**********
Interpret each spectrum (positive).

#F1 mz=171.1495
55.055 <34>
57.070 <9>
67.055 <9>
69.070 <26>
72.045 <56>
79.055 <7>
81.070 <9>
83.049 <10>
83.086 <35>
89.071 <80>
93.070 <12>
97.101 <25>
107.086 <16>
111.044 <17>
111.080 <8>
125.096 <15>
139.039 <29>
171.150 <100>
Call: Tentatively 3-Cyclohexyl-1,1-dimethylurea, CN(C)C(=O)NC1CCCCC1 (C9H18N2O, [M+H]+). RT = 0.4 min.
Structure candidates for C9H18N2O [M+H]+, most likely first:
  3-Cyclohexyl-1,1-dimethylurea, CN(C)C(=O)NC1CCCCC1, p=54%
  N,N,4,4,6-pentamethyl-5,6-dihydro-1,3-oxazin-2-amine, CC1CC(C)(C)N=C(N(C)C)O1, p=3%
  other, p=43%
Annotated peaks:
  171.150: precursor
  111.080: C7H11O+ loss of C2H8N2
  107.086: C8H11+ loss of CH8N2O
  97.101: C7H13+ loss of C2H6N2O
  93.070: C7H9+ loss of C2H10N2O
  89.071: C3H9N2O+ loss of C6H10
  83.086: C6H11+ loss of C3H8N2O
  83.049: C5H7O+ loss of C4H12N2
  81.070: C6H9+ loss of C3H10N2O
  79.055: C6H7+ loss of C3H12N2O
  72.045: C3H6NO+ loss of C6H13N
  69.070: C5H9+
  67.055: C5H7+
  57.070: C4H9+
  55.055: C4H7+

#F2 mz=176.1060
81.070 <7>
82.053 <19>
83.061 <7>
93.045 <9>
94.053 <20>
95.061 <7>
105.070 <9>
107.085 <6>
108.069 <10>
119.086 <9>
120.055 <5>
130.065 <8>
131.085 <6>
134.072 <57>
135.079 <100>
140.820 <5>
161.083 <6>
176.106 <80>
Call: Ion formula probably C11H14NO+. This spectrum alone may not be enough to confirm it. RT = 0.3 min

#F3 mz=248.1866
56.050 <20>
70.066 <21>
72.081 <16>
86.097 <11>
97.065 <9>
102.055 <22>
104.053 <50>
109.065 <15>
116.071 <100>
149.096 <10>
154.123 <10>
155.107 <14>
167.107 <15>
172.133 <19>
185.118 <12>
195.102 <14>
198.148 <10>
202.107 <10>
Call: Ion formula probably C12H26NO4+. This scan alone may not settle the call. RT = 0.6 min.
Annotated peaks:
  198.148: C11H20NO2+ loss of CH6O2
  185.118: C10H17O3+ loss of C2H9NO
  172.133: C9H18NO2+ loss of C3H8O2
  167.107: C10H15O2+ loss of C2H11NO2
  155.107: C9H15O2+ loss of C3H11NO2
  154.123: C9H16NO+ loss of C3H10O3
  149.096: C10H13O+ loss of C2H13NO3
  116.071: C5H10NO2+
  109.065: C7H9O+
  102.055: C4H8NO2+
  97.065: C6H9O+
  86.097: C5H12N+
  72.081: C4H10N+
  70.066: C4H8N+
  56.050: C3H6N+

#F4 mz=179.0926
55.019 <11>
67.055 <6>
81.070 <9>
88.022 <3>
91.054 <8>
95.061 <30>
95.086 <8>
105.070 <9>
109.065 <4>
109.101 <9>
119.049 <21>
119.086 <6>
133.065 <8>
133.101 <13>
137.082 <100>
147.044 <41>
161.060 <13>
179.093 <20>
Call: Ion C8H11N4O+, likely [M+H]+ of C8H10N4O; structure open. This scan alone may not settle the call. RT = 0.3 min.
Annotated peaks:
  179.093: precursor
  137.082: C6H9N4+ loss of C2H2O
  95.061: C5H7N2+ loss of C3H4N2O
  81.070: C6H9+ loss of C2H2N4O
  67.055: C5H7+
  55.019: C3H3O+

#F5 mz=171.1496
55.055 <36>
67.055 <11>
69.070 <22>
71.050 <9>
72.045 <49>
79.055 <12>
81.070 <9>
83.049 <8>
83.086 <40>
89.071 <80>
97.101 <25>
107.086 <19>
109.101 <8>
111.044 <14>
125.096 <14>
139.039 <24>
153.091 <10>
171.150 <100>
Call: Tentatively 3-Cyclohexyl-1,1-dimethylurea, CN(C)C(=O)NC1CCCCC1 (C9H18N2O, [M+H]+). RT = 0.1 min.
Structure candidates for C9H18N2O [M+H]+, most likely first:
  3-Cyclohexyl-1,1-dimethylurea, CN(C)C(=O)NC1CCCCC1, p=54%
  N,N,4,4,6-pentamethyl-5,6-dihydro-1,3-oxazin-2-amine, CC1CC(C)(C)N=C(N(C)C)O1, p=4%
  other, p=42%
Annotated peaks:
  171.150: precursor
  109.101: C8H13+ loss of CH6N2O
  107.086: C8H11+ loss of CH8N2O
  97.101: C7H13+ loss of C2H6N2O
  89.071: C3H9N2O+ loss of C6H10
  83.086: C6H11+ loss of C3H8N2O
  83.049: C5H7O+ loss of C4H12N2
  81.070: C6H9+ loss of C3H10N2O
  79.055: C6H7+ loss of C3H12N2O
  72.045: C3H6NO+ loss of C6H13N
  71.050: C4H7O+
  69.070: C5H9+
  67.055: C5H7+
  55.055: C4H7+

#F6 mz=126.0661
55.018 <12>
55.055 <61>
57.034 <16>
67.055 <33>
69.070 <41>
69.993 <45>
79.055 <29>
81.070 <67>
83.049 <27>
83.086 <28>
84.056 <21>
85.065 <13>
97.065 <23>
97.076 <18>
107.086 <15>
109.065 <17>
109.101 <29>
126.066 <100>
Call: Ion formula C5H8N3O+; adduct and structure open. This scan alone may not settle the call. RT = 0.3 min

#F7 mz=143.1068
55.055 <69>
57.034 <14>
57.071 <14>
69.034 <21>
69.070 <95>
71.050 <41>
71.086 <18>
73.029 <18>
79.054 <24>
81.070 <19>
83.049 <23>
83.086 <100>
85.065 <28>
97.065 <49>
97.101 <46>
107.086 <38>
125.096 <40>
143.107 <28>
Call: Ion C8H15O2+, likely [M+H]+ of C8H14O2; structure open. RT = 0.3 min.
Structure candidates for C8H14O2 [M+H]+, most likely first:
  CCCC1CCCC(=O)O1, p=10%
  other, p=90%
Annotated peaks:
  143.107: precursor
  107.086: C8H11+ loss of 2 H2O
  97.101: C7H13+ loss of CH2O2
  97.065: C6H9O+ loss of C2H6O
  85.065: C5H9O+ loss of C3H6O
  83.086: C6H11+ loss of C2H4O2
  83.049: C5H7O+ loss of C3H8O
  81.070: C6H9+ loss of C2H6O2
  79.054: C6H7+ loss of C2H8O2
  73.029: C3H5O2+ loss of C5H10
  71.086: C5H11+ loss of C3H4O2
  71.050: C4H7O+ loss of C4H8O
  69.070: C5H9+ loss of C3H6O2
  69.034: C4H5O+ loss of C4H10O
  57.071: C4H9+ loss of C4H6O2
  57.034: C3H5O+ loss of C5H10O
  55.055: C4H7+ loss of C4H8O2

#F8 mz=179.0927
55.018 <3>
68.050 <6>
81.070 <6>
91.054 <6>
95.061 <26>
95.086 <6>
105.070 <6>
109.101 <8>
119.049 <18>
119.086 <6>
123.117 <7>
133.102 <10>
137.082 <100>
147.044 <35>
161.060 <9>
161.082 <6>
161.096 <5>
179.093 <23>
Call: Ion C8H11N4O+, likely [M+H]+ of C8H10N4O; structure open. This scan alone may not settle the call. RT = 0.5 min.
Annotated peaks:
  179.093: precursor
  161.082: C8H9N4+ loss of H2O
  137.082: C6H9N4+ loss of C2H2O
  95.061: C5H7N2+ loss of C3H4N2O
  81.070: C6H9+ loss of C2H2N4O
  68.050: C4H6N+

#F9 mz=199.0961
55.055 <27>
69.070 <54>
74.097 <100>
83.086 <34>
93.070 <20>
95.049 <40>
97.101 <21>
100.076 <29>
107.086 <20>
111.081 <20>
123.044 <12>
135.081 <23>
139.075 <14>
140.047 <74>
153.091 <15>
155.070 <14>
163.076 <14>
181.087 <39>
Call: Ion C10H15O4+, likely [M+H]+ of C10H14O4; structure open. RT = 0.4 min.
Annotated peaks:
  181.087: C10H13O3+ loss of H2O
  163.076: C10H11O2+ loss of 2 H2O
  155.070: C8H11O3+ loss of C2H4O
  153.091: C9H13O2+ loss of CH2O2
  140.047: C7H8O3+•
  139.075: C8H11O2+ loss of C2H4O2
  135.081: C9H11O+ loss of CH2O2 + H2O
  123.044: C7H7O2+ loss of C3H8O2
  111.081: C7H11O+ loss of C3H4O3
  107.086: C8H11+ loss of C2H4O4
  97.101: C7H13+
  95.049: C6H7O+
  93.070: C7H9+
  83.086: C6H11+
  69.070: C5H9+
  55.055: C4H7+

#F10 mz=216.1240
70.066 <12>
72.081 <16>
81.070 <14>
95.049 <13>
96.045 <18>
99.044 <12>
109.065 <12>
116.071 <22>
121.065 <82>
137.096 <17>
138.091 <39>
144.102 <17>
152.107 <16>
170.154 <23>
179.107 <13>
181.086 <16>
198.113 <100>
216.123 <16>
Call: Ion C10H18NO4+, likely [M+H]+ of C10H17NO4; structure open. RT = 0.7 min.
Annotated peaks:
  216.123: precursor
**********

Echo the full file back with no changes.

Interpret each spectrum (positive).

#F1 mz=171.1495
55.055 <34>
57.070 <9>
67.055 <9>
69.070 <26>
72.045 <56>
79.055 <7>
81.070 <9>
83.049 <10>
83.086 <35>
89.071 <80>
93.070 <12>
97.101 <25>
107.086 <16>
111.044 <17>
111.080 <8>
125.096 <15>
139.039 <29>
171.150 <100>
Call: Tentatively 3-Cyclohexyl-1,1-dimethylurea, CN(C)C(=O)NC1CCCCC1 (C9H18N2O, [M+H]+). RT = 0.4 min.
Structure candidates for C9H18N2O [M+H]+, most likely first:
  3-Cyclohexyl-1,1-dimethylurea, CN(C)C(=O)NC1CCCCC1, p=54%
  N,N,4,4,6-pentamethyl-5,6-dihydro-1,3-oxazin-2-amine, CC1CC(C)(C)N=C(N(C)C)O1, p=3%
  other, p=43%
Annotated peaks:
  171.150: precursor
  111.080: C7H11O+ loss of C2H8N2
  107.086: C8H11+ loss of CH8N2O
  97.101: C7H13+ loss of C2H6N2O
  93.070: C7H9+ loss of C2H10N2O
  89.071: C3H9N2O+ loss of C6H10
  83.086: C6H11+ loss of C3H8N2O
  83.049: C5H7O+ loss of C4H12N2
  81.070: C6H9+ loss of C3H10N2O
  79.055: C6H7+ loss of C3H12N2O
  72.045: C3H6NO+ loss of C6H13N
  69.070: C5H9+
  67.055: C5H7+
  57.070: C4H9+
  55.055: C4H7+

#F2 mz=176.1060
81.070 <7>
82.053 <19>
83.061 <7>
93.045 <9>
94.053 <20>
95.061 <7>
105.070 <9>
107.085 <6>
108.069 <10>
119.086 <9>
120.055 <5>
130.065 <8>
131.085 <6>
134.072 <57>
135.079 <100>
140.820 <5>
161.083 <6>
176.106 <80>
Call: Ion formula probably C11H14NO+. This spectrum alone may not be enough to confirm it. RT = 0.3 min

#F3 mz=248.1866
56.050 <20>
70.066 <21>
72.081 <16>
86.097 <11>
97.065 <9>
102.055 <22>
104.053 <50>
109.065 <15>
116.071 <100>
149.096 <10>
154.123 <10>
155.107 <14>
167.107 <15>
172.133 <19>
185.118 <12>
195.102 <14>
198.148 <10>
202.107 <10>
Call: Ion formula probably C12H26NO4+. This scan alone may not settle the call. RT = 0.6 min.
Annotated peaks:
  198.148: C11H20NO2+ loss of CH6O2
  185.118: C10H17O3+ loss of C2H9NO
  172.133: C9H18NO2+ loss of C3H8O2
  167.107: C10H15O2+ loss of C2H11NO2
  155.107: C9H15O2+ loss of C3H11NO2
  154.123: C9H16NO+ loss of C3H10O3
  149.096: C10H13O+ loss of C2H13NO3
  116.071: C5H10NO2+
  109.065: C7H9O+
  102.055: C4H8NO2+
  97.065: C6H9O+
  86.097: C5H12N+
  72.081: C4H10N+
  70.066: C4H8N+
  56.050: C3H6N+

#F4 mz=179.0926
55.019 <11>
67.055 <6>
81.070 <9>
88.022 <3>
91.054 <8>
95.061 <30>
95.086 <8>
105.070 <9>
109.065 <4>
109.101 <9>
119.049 <21>
119.086 <6>
133.065 <8>
133.101 <13>
137.082 <100>
147.044 <41>
161.060 <13>
179.093 <20>
Call: Ion C8H11N4O+, likely [M+H]+ of C8H10N4O; structure open. This scan alone may not settle the call. RT = 0.3 min.
Annotated peaks:
  179.093: precursor
  137.082: C6H9N4+ loss of C2H2O
  95.061: C5H7N2+ loss of C3H4N2O
  81.070: C6H9+ loss of C2H2N4O
  67.055: C5H7+
  55.019: C3H3O+

#F5 mz=171.1496
55.055 <36>
67.055 <11>
69.070 <22>
71.050 <9>
72.045 <49>
79.055 <12>
81.070 <9>
83.049 <8>
83.086 <40>
89.071 <80>
97.101 <25>
107.086 <19>
109.101 <8>
111.044 <14>
125.096 <14>
139.039 <24>
153.091 <10>
171.150 <100>
Call: Tentatively 3-Cyclohexyl-1,1-dimethylurea, CN(C)C(=O)NC1CCCCC1 (C9H18N2O, [M+H]+). RT = 0.1 min.
Structure candidates for C9H18N2O [M+H]+, most likely first:
  3-Cyclohexyl-1,1-dimethylurea, CN(C)C(=O)NC1CCCCC1, p=54%
  N,N,4,4,6-pentamethyl-5,6-dihydro-1,3-oxazin-2-amine, CC1CC(C)(C)N=C(N(C)C)O1, p=4%
  other, p=42%
Annotated peaks:
  171.150: precursor
  109.101: C8H13+ loss of CH6N2O
  107.086: C8H11+ loss of CH8N2O
  97.101: C7H13+ loss of C2H6N2O
  89.071: C3H9N2O+ loss of C6H10
  83.086: C6H11+ loss of C3H8N2O
  83.049: C5H7O+ loss of C4H12N2
  81.070: C6H9+ loss of C3H10N2O
  79.055: C6H7+ loss of C3H12N2O
  72.045: C3H6NO+ loss of C6H13N
  71.050: C4H7O+
  69.070: C5H9+
  67.055: C5H7+
  55.055: C4H7+

#F6 mz=126.0661
55.018 <12>
55.055 <61>
57.034 <16>
67.055 <33>
69.070 <41>
69.993 <45>
79.055 <29>
81.070 <67>
83.049 <27>
83.086 <28>
84.056 <21>
85.065 <13>
97.065 <23>
97.076 <18>
107.086 <15>
109.065 <17>
109.101 <29>
126.066 <100>
Call: Ion formula C5H8N3O+; adduct and structure open. This scan alone may not settle the call. RT = 0.3 min

#F7 mz=143.1068
55.055 <69>
57.034 <14>
57.071 <14>
69.034 <21>
69.070 <95>
71.050 <41>
71.086 <18>
73.029 <18>
79.054 <24>
81.070 <19>
83.049 <23>
83.086 <100>
85.065 <28>
97.065 <49>
97.101 <46>
107.086 <38>
125.096 <40>
143.107 <28>
Call: Ion C8H15O2+, likely [M+H]+ of C8H14O2; structure open. RT = 0.3 min.
Structure candidates for C8H14O2 [M+H]+, most likely first:
  CCCC1CCCC(=O)O1, p=10%
  other, p=90%
Annotated peaks:
  143.107: precursor
  107.086: C8H11+ loss of 2 H2O
  97.101: C7H13+ loss of CH2O2
  97.065: C6H9O+ loss of C2H6O
  85.065: C5H9O+ loss of C3H6O
  83.086: C6H11+ loss of C2H4O2
  83.049: C5H7O+ loss of C3H8O
  81.070: C6H9+ loss of C2H6O2
  79.054: C6H7+ loss of C2H8O2
  73.029: C3H5O2+ loss of C5H10
  71.086: C5H11+ loss of C3H4O2
  71.050: C4H7O+ loss of C4H8O
  69.070: C5H9+ loss of C3H6O2
  69.034: C4H5O+ loss of C4H10O
  57.071: C4H9+ loss of C4H6O2
  57.034: C3H5O+ loss of C5H10O
  55.055: C4H7+ loss of C4H8O2

#F8 mz=179.0927
55.018 <3>
68.050 <6>
81.070 <6>
91.054 <6>
95.061 <26>
95.086 <6>
105.070 <6>
109.101 <8>
119.049 <18>
119.086 <6>
123.117 <7>
133.102 <10>
137.082 <100>
147.044 <35>
161.060 <9>
161.082 <6>
161.096 <5>
179.093 <23>
Call: Ion C8H11N4O+, likely [M+H]+ of C8H10N4O; structure open. This scan alone may not settle the call. RT = 0.5 min.
Annotated peaks:
  179.093: precursor
  161.082: C8H9N4+ loss of H2O
  137.082: C6H9N4+ loss of C2H2O
  95.061: C5H7N2+ loss of C3H4N2O
  81.070: C6H9+ loss of C2H2N4O
  68.050: C4H6N+

#F9 mz=199.0961
55.055 <27>
69.070 <54>
74.097 <100>
83.086 <34>
93.070 <20>
95.049 <40>
97.101 <21>
100.076 <29>
107.086 <20>
111.081 <20>
123.044 <12>
135.081 <23>
139.075 <14>
140.047 <74>
153.091 <15>
155.070 <14>
163.076 <14>
181.087 <39>
Call: Ion C10H15O4+, likely [M+H]+ of C10H14O4; structure open. RT = 0.4 min.
Annotated peaks:
  181.087: C10H13O3+ loss of H2O
  163.076: C10H11O2+ loss of 2 H2O
  155.070: C8H11O3+ loss of C2H4O
  153.091: C9H13O2+ loss of CH2O2
  140.047: C7H8O3+•
  139.075: C8H11O2+ loss of C2H4O2
  135.081: C9H11O+ loss of CH2O2 + H2O
  123.044: C7H7O2+ loss of C3H8O2
  111.081: C7H11O+ loss of C3H4O3
  107.086: C8H11+ loss of C2H4O4
  97.101: C7H13+
  95.049: C6H7O+
  93.070: C7H9+
  83.086: C6H11+
  69.070: C5H9+
  55.055: C4H7+

#F10 mz=216.1240
70.066 <12>
72.081 <16>
81.070 <14>
95.049 <13>
96.045 <18>
99.044 <12>
109.065 <12>
116.071 <22>
121.065 <82>
137.096 <17>
138.091 <39>
144.102 <17>
152.107 <16>
170.154 <23>
179.107 <13>
181.086 <16>
198.113 <100>
216.123 <16>
Call: Ion C10H18NO4+, likely [M+H]+ of C10H17NO4; structure open. RT = 0.7 min.
Annotated peaks:
  216.123: precursor